What’s worse than not implementing artificial intelligence tools into your business?
Implementing them without a plan.
While it might feel like you’re falling further behind competitors every day you’re not adding AI to your tech stack, you’re better off waiting a little longer to get it right. Rushing out a half-baked product will only cause you more harm in the long run.
Let’s dive in to some of the key precursor activities for implementing artificial intelligence into your business.
Aligning AI with Business Strategy
As you choose your AI use cases, it’s essential to align them with your broader digital and business strategies.
“Your strategy for using AI obviously needs to tie to your broader digital strategy, which needs to tie to your broader business strategy as a firm,” Kapauan said. “I’d also bifurcate it because when we say AI, it’s a broad spectrum of things. You have your traditional analytics, which is descriptive analytics, just getting stuff on a screen and reporting. And then you have your more predictive analytics for predicting the future.”
In either case, Kapauan reiterated the importance of aligning with your overall goals, noting that predictive analytics allow for more flexibility.
“The way you’d approach that strategy is a bit more iterative, a bit more experimental,” he said, “trying to get use cases and experimenting as soon as you can to figure out where the value is.”
Tackling Data Challenges
Data is at the heart of any AI initiative. The service providers in our network say the number one hurdle businesses face to adding artificial intelligence tools is not having a good sense of data availability or hygiene, respectively.
“A lot of people want to jump to the model or the technology. ‘What if we could do this with customers?’ I think it’s really important to start with, ‘What is the space of data that we have at our disposal?’” Michael Woods*, the CEO of an AI consulting firm BluWave works with regularly, said in an interview. “Then just as importantly, ‘Do we have any sense of the inaccuracies or things that could really lead us astray in that data?’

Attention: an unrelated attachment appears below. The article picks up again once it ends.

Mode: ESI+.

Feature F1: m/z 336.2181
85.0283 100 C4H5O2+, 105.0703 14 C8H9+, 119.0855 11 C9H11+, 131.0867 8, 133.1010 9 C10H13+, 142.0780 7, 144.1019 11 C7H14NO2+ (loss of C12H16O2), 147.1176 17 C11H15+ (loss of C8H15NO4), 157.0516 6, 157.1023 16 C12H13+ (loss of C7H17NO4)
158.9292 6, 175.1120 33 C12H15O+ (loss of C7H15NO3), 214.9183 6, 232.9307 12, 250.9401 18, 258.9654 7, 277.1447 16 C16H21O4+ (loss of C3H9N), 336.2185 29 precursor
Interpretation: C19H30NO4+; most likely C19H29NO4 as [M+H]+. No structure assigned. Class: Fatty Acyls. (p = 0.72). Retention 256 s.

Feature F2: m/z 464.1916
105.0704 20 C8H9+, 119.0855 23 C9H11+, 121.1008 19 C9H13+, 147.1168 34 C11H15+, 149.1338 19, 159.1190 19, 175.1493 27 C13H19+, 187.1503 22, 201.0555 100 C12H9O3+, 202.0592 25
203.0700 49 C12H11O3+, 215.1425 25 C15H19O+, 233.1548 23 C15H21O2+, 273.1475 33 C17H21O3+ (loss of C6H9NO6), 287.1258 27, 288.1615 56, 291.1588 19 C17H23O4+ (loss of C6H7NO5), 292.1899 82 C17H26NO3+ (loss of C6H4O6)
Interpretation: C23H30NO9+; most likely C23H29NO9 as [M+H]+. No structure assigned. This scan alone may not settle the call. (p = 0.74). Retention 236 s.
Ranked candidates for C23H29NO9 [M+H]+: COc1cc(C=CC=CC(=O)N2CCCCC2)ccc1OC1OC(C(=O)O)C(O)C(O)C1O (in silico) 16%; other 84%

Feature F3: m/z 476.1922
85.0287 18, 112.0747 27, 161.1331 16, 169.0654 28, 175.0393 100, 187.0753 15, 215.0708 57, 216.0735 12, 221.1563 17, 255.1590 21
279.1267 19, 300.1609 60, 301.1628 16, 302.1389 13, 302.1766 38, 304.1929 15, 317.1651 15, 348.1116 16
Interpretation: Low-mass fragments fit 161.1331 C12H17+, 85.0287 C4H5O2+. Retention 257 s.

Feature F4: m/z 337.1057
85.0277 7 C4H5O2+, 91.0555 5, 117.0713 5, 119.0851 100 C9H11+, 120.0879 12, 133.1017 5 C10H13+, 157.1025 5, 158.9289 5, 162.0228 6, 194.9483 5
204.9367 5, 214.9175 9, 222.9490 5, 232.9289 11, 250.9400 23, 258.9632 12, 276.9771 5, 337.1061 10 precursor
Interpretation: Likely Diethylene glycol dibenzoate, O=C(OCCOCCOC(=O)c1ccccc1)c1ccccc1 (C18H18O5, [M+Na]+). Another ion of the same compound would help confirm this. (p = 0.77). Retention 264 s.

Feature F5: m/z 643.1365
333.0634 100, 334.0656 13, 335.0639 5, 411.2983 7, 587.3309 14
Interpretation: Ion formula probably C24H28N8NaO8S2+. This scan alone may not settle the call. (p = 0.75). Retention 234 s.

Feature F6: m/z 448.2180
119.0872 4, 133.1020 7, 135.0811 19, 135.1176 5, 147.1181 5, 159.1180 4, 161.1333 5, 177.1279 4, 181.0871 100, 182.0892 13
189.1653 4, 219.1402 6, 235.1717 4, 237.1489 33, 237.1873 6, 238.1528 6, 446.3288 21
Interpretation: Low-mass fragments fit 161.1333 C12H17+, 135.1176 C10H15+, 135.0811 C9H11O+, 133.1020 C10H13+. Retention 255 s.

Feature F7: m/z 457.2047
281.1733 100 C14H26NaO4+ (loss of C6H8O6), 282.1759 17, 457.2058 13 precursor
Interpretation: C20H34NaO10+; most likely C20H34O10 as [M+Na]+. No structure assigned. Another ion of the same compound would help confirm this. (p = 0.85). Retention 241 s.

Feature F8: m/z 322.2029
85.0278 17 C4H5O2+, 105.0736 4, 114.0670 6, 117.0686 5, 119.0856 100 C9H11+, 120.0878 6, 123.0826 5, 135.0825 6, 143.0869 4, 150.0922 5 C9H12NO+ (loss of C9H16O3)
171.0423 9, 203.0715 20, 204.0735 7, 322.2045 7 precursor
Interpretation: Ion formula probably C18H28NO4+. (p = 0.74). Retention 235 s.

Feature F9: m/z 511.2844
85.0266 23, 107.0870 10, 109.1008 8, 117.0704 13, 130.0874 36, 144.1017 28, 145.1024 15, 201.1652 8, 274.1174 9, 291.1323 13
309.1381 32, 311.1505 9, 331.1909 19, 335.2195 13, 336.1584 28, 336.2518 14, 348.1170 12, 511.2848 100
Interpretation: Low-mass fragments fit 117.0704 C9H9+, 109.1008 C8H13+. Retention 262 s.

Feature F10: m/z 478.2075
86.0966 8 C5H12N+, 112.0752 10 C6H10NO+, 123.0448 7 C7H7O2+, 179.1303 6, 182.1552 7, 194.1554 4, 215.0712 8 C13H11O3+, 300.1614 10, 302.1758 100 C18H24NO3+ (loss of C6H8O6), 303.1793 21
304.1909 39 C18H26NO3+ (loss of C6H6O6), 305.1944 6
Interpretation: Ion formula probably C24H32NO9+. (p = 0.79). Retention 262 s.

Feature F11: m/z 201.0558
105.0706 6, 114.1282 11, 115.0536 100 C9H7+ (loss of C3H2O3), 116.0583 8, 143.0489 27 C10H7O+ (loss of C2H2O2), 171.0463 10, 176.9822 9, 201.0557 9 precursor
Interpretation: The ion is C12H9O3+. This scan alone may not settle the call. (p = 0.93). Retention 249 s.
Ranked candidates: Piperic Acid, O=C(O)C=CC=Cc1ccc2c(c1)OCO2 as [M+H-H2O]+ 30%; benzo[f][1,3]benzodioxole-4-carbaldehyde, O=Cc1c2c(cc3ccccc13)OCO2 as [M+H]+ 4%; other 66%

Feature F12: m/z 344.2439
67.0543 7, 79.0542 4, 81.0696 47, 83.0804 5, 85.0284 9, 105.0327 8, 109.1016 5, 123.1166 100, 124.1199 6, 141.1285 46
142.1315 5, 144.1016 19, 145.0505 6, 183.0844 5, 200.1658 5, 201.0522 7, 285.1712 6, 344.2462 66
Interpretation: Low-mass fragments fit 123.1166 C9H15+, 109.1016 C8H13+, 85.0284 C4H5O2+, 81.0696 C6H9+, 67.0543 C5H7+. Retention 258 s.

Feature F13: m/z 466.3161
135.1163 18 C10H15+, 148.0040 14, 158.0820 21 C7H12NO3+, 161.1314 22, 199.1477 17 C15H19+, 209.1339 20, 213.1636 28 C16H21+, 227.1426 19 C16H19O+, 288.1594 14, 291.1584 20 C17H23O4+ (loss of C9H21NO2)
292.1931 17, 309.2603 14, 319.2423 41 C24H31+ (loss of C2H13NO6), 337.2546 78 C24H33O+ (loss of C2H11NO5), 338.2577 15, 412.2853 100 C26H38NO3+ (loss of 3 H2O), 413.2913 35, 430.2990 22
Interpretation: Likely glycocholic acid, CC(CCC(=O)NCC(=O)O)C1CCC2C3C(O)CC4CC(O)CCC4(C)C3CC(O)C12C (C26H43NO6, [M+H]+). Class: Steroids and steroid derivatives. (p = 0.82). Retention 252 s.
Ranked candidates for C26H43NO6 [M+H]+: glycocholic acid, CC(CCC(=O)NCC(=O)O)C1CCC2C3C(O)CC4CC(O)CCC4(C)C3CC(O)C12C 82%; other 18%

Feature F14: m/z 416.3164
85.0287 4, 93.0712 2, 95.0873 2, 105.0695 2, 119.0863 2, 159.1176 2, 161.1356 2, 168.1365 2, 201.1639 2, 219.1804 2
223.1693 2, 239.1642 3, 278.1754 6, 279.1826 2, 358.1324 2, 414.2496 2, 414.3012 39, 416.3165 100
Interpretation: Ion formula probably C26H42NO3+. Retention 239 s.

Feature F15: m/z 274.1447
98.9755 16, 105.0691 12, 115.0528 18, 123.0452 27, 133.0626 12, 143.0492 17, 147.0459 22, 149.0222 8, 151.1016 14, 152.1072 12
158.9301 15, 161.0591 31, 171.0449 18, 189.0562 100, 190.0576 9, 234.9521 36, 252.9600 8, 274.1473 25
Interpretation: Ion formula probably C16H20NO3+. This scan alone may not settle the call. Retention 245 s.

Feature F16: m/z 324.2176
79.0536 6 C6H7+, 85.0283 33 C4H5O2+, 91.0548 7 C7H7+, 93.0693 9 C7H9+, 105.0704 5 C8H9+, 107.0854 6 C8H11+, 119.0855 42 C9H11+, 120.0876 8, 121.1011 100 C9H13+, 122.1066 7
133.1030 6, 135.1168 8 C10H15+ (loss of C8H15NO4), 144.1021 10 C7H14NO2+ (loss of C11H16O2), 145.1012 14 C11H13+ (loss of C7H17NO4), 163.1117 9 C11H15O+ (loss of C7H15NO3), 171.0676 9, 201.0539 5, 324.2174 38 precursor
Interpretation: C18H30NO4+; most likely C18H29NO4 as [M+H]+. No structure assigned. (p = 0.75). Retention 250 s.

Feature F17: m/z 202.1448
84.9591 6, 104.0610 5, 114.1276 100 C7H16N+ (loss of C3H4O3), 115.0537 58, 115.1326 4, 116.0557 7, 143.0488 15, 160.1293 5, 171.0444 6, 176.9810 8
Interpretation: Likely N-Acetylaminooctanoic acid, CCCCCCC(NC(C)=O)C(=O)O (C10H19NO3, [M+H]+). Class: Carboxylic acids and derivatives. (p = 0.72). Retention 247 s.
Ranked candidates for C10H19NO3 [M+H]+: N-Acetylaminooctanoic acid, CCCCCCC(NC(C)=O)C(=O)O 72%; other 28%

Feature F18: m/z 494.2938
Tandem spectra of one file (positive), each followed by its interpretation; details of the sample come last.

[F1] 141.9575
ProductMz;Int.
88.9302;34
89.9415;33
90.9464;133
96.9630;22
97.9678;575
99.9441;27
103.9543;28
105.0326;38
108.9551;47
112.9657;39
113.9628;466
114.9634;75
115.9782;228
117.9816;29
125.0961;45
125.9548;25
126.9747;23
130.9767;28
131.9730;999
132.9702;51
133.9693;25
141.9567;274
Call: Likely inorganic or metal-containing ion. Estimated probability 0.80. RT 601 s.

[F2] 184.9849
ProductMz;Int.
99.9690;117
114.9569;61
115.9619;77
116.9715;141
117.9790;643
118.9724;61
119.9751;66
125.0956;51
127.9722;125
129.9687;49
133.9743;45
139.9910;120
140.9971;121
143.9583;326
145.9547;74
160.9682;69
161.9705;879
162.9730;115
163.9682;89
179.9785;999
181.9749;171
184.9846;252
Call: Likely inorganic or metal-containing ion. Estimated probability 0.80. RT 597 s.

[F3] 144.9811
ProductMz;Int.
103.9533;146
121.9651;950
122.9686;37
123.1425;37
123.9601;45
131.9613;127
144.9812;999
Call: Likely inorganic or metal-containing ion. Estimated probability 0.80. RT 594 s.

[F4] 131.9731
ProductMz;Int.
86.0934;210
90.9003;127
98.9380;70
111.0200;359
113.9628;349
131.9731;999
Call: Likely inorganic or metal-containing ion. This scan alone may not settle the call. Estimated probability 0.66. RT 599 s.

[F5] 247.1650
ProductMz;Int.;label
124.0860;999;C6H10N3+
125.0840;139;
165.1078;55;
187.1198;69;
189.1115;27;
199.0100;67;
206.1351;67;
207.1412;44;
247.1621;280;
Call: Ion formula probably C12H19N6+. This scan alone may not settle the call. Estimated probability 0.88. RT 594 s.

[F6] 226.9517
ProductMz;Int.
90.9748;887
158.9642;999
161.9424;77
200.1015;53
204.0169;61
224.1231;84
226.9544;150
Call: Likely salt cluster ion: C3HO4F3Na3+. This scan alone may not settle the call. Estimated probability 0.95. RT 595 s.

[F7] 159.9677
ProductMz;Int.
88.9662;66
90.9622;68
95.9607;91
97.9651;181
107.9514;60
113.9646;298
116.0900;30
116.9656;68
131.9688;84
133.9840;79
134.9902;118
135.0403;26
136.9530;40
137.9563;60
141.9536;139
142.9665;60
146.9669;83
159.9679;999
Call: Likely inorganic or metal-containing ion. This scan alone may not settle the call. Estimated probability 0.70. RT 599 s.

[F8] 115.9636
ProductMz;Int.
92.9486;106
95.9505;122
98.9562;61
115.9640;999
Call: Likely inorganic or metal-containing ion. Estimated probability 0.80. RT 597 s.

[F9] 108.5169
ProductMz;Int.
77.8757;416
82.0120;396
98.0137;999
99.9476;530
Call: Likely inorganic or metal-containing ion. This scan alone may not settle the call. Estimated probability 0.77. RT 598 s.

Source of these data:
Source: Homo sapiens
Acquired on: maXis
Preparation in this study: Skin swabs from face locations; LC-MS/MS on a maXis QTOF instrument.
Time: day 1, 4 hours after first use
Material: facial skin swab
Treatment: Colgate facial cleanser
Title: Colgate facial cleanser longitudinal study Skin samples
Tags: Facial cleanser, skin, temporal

On the AI webinar, Kapauan said that handling data is often the most significant part of large analytics projects.
“That centralization of data, the cleaning of data, the ongoing maintenance of data, is the lion’s share of the effort,” he said.
BluWave CEO & Founder Sean Mooney said the effort, however, is worth it.
“You’ve got to do the unglamorous data cleanliness part… the only thing worse than no data is bad data,” he said. “Keep [the data] good because it’s like a piece of equipment that’s gotta be maintained. Anytime there’s rotation and force in anything, it wants to lose calibration.”
READ MORE: AI Data Analytics: BI Tools
Change Management: A Key Component
Kapauan emphasized the need for a high-level leader to drive the change internally when significant changes are being made to the way a business operates.
“I think one of the biggest predictors of success is a champion inside the organization that could really own the vision and drive the opportunity. And often that’s the CEO or someone the CEO directly holds accountable for the digital agenda,” Kapauan said. “Having that leadership voice to set the vision and drive the organization and mobilize change is critical to success for analytics and any other kind of major digital transformation.”
Mooney added that this is a key part of change management.
“AI’s going be part of your strategy,” he said. “It’s a tactic, it’s not your strategy.”
Securing Your Data Assets
Finally, as businesses build up their data assets, it is vital to safeguard them.
“We want to make sure that we protect [our resources] from theft, making sure that if someone gets into our organization that they can’t pull that model out and take it with them to use somewhere else,” said Keith Thomas, the Cybersecurity Operations National Practice Lead at AT&T. “There are some ways that we protect using different security tools, and different security capabilities support the idea of a [data] model theft by attackers.”
Thomas also emphasized the importance of having a robust disaster recovery plan. If an AI system goes down, the team must be prepared to mitigate any negative impact on data and analytics.
“Even if it is to go to a manual approach, that’s OK. Having the plan is the most important part of that,” Thomas said.
Mooney pointed out that various resources are available to help businesses of all sizes protect their most critical asset: their data.
“Once again, we’re seeing this theme of, ‘failing to prepare is preparing to fail,'” Mooney said. “You’ve gotta do the work in advance. Not just even on the data and the analytics side, but also in protecting your data.”
BluWave has seen a rapid uptick in demand for AI-related services recently. What many firms lack, though, is the necessary foundation to get started.
Aligning your AI tactics with your overall business strategy, preparing your data, identifying an internal champion and protecting your data assets are crucial precursors to implementing these powerful new tools.
Whether you’re at a private equity firm, portfolio company or private or public organization, BluWave’s Business Builders’ Network is full of expert third-party AI resources. These highly vetted service providers can not only help you with the aforementioned preparations, but will also work with you to implement these tools.
*Privacy is important to us. While the source and company name have been changed, these are real quotations from a real service provider in the BluWave Business Builders’ Network.